For me, this beverage doesn't have to be too thick or too sweet - a spiced milk with a slightly yellow hue suits me just fine. And personally, I like it best warmed. The coconut milk is an option for those wanting a richer milk (but then you should really use the greater amount of syrup), the booze an option for those who dig it.
4 cups almond milk (unsweetened pref. - soymilk will also do if you like and tolerate it) 1/2 cup coconut milk (optional) 2-3 tbsp. maple syrup (to taste) 1/2 tsp. nutmeg 1/4 tsp. turmeric 1/8 tsp. cinnamon 1/8 tsp. cloves 1/3 cup (or so) brandy or rum (optional)
Pour the almond and coconut milks in a small saucepan and heat on medium-low. Whisk the syrup and spices together in a small bowl, until no clumps remain. Add the spice mixture to the saucepan and simmer for about 4 minutes, never allowing it to come to a boil as the milk may separate. If you want smooth velvety drink, pass the liquid through a fine mesh strainer (otherwise just leave it - some spice "grit" will settle at the bottom of each glass, but you can call it 'rustic nog'). Mix in your alcohol of choice if you fancy. Serve warm (nontraditional) or transfer to a jar and chill in the fridge for one hour before serving cold. Makes 4 servings.
If I offer you two simple recipes that would make flavourful and nourishing additions to your holiday table, featuring locally-sourced produce, would you forgive me for the lack of photographs?
Simple n' Smooth Squash Soup
I love the subtlety of the flavours in this soup - not too much spice so that the squash can shine though. And there's just enough coconut milk in there to make it creemy, but not too rich. 1 medium-large butternut squash, roasted 1 tbsp. non-hydrogenated coconut oil or olive oil 2 medium onions, chopped 2 large or 4 medium cloves garlic, minced 1 tbsp. freshly grated ginger root 1-2 tsp. ground cardamom 1-2 tsp. ground cinnamon 1-2 tsp. ground turmeric 1-2 tsp. sea salt 3/4 - 1 cup coconut milk (or 1 can 'lite' coconut milk) 3 1/2 - 4 1/2 cups filtered water
Scoop the soft, roasted squash flesh out of its skin and set aside (discarding the skin). Heat the oil over medium in a large soup pot. Toss in the onions and stir, cooking for about 5 minutes, until they begin to soften. Throw in the garlic, ginger and other spices (weighting each one as your taste buds dictate - and if you want this to be a curried soup, throw in a tsp each of ground cumin and coriander, too). Stir to evenly distribute the spices and make sure nothing's sticking to the bottom of the pot (if it is though, a splash of water and/or a slight adjustment of the heat should do the trick). A few more minutes in (everything should be lovely and fragrant), add the roasted squash, salt, coconut milk and about half the water. Bust out your hand blender and move it around in that soup pot till everything is nice and smooth (if you don't have an immersion blender, you should - but until then, you can carefully portion the soup out into a blender or food processor and give it a whirl in there, then return to the pot to reheat). Mix in the rest of the water (to reach desired consistency and serve - maybe over fresh baby spinach or steamed kale, and maybe topped with lightly toasted and salted pumpkin seeds. Makes about 8 servings.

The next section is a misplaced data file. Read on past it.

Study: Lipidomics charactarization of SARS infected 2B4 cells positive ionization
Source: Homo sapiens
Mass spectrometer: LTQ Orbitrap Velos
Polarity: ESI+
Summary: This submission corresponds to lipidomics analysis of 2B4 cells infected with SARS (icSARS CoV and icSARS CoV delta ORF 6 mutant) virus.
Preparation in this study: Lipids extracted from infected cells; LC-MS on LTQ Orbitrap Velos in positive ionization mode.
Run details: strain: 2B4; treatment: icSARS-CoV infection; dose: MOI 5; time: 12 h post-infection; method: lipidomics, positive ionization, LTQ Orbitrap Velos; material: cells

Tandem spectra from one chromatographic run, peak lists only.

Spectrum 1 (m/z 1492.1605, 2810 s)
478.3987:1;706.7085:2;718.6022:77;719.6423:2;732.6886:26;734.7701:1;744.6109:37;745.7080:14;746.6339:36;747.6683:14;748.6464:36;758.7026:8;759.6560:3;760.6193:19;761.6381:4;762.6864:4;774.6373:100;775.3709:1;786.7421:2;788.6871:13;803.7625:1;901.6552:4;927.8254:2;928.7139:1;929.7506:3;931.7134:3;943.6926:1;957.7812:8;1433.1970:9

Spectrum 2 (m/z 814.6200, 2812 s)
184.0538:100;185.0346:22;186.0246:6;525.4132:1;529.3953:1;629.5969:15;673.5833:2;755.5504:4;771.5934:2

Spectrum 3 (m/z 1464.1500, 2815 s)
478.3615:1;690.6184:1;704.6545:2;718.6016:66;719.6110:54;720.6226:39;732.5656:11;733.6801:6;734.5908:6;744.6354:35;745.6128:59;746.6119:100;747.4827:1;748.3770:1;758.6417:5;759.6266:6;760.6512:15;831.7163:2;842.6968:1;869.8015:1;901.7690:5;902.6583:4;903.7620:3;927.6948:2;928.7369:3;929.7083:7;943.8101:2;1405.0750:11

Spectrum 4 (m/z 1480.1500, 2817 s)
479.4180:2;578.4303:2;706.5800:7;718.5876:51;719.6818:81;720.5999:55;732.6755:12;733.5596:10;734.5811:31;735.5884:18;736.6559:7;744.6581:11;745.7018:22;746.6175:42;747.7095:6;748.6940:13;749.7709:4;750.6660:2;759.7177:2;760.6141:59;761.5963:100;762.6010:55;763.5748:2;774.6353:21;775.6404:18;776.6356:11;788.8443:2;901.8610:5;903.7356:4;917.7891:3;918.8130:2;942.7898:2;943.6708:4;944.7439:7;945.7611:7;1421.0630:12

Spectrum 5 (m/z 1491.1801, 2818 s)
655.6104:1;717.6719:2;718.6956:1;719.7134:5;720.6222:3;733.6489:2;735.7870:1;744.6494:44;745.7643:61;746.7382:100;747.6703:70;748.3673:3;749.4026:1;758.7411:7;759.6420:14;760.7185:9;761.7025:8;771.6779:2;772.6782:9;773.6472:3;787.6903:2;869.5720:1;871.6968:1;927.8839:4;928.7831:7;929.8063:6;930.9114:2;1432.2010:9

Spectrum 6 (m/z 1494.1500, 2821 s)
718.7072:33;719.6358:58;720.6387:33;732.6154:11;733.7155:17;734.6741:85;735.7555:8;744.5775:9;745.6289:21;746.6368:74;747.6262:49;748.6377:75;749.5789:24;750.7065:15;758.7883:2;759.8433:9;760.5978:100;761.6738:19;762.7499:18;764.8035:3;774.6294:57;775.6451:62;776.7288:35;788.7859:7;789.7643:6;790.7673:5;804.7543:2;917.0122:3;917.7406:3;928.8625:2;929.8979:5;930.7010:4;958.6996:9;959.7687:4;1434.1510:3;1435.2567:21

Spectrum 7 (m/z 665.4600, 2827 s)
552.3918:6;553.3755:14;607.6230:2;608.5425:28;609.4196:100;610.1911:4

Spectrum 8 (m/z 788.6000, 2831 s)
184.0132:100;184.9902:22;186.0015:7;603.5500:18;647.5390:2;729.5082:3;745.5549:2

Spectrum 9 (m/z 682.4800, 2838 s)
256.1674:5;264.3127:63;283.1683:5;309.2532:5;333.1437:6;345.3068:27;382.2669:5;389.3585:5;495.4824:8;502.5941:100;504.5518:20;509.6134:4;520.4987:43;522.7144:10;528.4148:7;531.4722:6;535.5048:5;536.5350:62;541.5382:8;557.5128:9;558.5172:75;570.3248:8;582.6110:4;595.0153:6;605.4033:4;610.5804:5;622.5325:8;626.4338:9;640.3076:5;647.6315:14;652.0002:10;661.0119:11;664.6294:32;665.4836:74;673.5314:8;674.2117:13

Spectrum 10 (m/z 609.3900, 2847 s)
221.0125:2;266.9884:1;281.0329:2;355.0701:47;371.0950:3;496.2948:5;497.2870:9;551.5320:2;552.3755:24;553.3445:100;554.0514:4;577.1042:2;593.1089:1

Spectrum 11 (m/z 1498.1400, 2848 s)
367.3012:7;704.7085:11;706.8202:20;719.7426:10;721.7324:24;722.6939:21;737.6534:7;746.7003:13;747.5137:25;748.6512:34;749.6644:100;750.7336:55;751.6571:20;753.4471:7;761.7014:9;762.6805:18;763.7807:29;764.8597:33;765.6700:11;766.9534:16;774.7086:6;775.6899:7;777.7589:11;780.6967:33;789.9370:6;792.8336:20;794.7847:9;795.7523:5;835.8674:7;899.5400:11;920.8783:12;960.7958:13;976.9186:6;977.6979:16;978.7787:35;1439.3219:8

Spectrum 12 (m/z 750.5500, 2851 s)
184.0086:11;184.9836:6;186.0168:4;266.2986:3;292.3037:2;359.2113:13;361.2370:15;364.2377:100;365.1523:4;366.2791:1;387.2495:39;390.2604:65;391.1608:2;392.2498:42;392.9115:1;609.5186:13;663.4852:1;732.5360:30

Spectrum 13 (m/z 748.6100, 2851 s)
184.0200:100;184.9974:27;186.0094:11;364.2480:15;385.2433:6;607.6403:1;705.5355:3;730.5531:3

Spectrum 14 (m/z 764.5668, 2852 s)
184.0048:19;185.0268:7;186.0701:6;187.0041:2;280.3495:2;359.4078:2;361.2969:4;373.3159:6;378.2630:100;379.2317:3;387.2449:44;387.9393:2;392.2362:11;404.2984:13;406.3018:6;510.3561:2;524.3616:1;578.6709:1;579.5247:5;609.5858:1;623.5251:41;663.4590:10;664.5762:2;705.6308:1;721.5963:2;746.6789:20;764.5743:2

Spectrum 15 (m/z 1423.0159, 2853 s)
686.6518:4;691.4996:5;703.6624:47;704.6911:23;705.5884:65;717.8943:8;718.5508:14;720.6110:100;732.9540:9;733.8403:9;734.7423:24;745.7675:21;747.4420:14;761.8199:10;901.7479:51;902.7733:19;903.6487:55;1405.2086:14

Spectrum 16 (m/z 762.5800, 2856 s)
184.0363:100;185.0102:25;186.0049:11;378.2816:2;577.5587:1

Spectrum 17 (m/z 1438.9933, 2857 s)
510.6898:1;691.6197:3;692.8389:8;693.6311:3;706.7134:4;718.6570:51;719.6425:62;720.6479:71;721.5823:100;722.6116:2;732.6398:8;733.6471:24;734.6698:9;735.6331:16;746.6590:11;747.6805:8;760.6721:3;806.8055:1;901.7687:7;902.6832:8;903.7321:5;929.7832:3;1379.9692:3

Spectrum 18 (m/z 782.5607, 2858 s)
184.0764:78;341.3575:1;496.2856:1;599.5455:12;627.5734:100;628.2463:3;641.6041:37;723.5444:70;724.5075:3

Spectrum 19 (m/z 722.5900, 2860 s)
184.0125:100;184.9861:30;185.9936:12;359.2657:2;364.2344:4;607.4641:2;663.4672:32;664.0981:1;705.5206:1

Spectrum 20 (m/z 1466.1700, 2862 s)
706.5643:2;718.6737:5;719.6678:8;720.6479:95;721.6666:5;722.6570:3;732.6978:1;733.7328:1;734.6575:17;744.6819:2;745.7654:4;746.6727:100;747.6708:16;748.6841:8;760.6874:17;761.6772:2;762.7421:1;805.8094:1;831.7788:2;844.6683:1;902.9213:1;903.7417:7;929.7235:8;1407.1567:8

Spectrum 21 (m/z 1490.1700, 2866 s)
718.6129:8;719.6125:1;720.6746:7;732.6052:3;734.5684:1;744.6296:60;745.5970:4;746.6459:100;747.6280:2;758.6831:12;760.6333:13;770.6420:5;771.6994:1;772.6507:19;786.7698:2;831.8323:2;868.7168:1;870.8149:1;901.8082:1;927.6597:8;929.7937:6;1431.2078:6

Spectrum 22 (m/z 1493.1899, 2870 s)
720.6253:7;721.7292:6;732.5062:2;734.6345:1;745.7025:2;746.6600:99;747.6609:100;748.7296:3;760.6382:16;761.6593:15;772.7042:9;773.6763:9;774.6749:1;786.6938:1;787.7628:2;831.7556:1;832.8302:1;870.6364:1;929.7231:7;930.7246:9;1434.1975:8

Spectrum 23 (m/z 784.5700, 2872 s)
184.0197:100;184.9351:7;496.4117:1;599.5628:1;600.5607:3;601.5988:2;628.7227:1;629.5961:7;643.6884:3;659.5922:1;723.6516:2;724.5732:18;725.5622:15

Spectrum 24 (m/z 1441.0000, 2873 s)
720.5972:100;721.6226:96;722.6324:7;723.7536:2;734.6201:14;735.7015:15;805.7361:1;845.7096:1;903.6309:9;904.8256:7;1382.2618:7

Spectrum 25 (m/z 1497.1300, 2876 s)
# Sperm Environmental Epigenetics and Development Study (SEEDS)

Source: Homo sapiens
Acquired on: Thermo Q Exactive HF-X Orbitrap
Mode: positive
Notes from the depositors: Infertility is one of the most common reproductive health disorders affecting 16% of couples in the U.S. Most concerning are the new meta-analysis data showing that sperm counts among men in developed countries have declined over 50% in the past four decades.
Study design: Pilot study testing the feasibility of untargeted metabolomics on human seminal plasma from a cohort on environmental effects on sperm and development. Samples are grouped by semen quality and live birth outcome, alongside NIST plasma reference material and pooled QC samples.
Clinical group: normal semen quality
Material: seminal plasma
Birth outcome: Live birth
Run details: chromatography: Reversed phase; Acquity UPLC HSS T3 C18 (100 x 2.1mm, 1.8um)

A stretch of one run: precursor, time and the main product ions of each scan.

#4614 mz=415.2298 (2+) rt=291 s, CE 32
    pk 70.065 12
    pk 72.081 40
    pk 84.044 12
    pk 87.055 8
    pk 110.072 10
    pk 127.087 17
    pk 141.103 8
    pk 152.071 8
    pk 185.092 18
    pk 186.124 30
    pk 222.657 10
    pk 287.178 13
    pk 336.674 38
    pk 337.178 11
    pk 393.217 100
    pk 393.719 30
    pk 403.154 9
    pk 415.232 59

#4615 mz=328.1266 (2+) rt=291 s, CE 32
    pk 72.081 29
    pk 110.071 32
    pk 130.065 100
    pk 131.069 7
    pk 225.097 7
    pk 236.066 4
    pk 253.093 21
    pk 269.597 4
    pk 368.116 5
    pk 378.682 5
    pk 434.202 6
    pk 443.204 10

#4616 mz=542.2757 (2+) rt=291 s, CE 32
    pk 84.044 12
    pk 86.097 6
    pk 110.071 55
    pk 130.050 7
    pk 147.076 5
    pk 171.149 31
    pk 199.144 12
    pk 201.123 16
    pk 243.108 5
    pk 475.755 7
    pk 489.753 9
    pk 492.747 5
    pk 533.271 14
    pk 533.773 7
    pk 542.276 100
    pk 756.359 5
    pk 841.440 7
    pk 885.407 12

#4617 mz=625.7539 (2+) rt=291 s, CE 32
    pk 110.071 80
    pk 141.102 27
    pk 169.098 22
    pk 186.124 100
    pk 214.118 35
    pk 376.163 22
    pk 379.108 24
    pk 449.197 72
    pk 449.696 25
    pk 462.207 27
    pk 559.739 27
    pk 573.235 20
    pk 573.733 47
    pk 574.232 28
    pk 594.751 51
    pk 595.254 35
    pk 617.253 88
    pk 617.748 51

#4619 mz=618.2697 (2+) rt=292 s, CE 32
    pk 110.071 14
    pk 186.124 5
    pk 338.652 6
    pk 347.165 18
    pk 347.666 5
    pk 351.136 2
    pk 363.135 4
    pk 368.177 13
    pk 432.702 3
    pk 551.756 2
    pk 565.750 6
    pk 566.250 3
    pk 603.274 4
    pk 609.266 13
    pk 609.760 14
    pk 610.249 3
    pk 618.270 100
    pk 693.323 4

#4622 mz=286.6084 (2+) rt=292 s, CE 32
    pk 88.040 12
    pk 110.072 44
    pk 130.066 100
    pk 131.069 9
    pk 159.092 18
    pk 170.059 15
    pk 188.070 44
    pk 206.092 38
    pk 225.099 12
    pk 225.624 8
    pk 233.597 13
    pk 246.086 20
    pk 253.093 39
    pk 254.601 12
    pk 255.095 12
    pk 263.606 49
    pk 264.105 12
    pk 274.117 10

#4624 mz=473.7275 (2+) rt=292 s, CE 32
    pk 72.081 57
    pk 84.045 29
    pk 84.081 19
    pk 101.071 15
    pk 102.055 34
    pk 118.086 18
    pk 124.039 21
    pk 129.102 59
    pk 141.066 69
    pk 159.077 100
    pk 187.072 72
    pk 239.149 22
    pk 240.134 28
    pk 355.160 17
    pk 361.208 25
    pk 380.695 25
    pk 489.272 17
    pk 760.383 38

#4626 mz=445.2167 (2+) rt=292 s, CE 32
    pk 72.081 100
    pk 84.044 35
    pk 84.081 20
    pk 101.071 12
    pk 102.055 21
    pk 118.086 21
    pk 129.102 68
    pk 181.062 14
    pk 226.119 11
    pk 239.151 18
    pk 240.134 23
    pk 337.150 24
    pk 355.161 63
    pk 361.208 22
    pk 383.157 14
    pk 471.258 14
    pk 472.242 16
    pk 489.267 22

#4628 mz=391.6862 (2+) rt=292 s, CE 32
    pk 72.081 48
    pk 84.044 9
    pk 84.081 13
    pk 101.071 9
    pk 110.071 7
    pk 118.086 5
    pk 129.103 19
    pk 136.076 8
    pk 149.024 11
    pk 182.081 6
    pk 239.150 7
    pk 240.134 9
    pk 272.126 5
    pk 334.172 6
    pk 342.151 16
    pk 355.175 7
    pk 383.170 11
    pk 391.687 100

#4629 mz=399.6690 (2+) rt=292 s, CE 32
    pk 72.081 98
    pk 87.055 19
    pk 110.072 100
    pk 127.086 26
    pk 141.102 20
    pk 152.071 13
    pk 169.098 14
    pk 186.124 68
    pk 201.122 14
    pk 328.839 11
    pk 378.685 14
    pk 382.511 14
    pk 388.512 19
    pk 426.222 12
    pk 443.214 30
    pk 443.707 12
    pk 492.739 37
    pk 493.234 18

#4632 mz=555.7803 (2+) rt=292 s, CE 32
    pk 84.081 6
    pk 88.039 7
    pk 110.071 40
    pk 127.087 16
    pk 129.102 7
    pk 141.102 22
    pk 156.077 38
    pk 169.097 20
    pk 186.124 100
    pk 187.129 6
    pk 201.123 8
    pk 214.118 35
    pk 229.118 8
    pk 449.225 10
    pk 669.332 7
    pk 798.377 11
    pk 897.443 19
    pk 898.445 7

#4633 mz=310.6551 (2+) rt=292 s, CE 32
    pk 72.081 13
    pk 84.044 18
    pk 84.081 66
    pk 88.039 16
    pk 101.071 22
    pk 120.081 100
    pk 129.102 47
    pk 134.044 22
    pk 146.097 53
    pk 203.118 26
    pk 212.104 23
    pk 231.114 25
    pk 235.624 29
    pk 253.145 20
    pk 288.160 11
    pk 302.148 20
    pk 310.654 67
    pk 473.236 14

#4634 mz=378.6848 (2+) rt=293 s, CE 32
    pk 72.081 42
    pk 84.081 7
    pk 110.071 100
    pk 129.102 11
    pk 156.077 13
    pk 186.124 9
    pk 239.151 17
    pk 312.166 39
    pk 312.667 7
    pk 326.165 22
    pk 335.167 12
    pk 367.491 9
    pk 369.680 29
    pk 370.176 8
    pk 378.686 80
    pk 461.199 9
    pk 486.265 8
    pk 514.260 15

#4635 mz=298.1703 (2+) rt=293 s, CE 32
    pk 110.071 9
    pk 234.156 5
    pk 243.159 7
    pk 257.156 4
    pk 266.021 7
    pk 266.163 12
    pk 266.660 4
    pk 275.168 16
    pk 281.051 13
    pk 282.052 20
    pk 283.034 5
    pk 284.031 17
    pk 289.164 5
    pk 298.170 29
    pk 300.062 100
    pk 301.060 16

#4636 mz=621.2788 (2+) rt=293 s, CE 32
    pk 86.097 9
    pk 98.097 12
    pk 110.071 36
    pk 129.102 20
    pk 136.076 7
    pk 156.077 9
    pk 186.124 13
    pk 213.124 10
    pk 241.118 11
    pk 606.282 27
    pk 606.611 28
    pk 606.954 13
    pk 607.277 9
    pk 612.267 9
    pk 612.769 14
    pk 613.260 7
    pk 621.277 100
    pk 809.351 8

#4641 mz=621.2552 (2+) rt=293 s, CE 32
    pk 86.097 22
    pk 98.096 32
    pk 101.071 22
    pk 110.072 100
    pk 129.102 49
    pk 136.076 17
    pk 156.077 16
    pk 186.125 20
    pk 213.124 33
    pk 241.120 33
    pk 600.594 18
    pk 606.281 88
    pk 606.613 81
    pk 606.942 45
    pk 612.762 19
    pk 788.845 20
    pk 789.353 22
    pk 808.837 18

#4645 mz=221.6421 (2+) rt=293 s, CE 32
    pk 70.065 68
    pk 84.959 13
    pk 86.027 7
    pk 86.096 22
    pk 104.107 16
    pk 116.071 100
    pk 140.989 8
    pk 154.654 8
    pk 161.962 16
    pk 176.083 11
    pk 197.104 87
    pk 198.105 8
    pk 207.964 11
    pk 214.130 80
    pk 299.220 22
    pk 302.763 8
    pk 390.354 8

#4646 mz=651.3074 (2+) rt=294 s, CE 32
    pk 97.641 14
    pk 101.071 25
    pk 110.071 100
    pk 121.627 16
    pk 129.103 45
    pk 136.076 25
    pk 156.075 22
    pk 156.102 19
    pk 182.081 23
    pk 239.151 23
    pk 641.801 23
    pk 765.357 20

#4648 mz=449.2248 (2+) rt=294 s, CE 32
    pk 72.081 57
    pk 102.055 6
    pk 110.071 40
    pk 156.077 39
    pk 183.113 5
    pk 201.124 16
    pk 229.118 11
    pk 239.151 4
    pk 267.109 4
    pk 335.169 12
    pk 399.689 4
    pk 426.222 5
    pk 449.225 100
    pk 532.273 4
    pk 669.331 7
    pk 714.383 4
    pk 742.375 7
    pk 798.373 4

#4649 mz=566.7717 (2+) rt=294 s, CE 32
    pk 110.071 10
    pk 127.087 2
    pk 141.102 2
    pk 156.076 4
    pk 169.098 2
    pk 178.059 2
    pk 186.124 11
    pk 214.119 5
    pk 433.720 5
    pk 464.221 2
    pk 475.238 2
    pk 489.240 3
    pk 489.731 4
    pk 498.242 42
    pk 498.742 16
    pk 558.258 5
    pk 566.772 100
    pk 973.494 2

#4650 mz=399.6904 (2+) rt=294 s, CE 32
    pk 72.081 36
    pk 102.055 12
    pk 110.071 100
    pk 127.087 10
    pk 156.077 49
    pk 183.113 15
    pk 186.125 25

Balsamic Roasted Brussels Sprouts
They make these at my work (though I'm not positive the ratio's the same), and it's hard to resist ordering them every day I'm there! Even people who've always thought they didn't like Brussels sprouts (which are fantastic for your liver, by the way) should give these a try. Note: Brussels sprouts are in the "clean thirteen" meaning even if they're not organic, they're not so heavily sprayed. 25 or so Brussels sprouts (all about ping pong ball-sized) 1/4 cup balsamic vinegar 2 tbsp. olive oil 2 tbsp. filtered water 1/2 tsp. sea salt (or to taste) freshly ground black pepper, to taste
Preheat the oven to 350oF. Trim the ends and any funky bits off the Brussels sprouts and place in a baking dish that fits 'em all in one cozy layer. Drizzle evenly with the balsamic, oil and water, cover (with a lid or tin foil) and bake for 30 minutes. Remove them from the oven, sprinkle on the salt, stir to coat in the brown juices, and return to the oven uncovered for another 20 minutes or so (checking and stirring after ten minutes, adding another splash of water if they're drying out), until they are tender right the way through. Season with pepper, and serve hot. Makes about 3-4 servings. (I ate 'em out of a little dish just as you see here for dinner tonight.)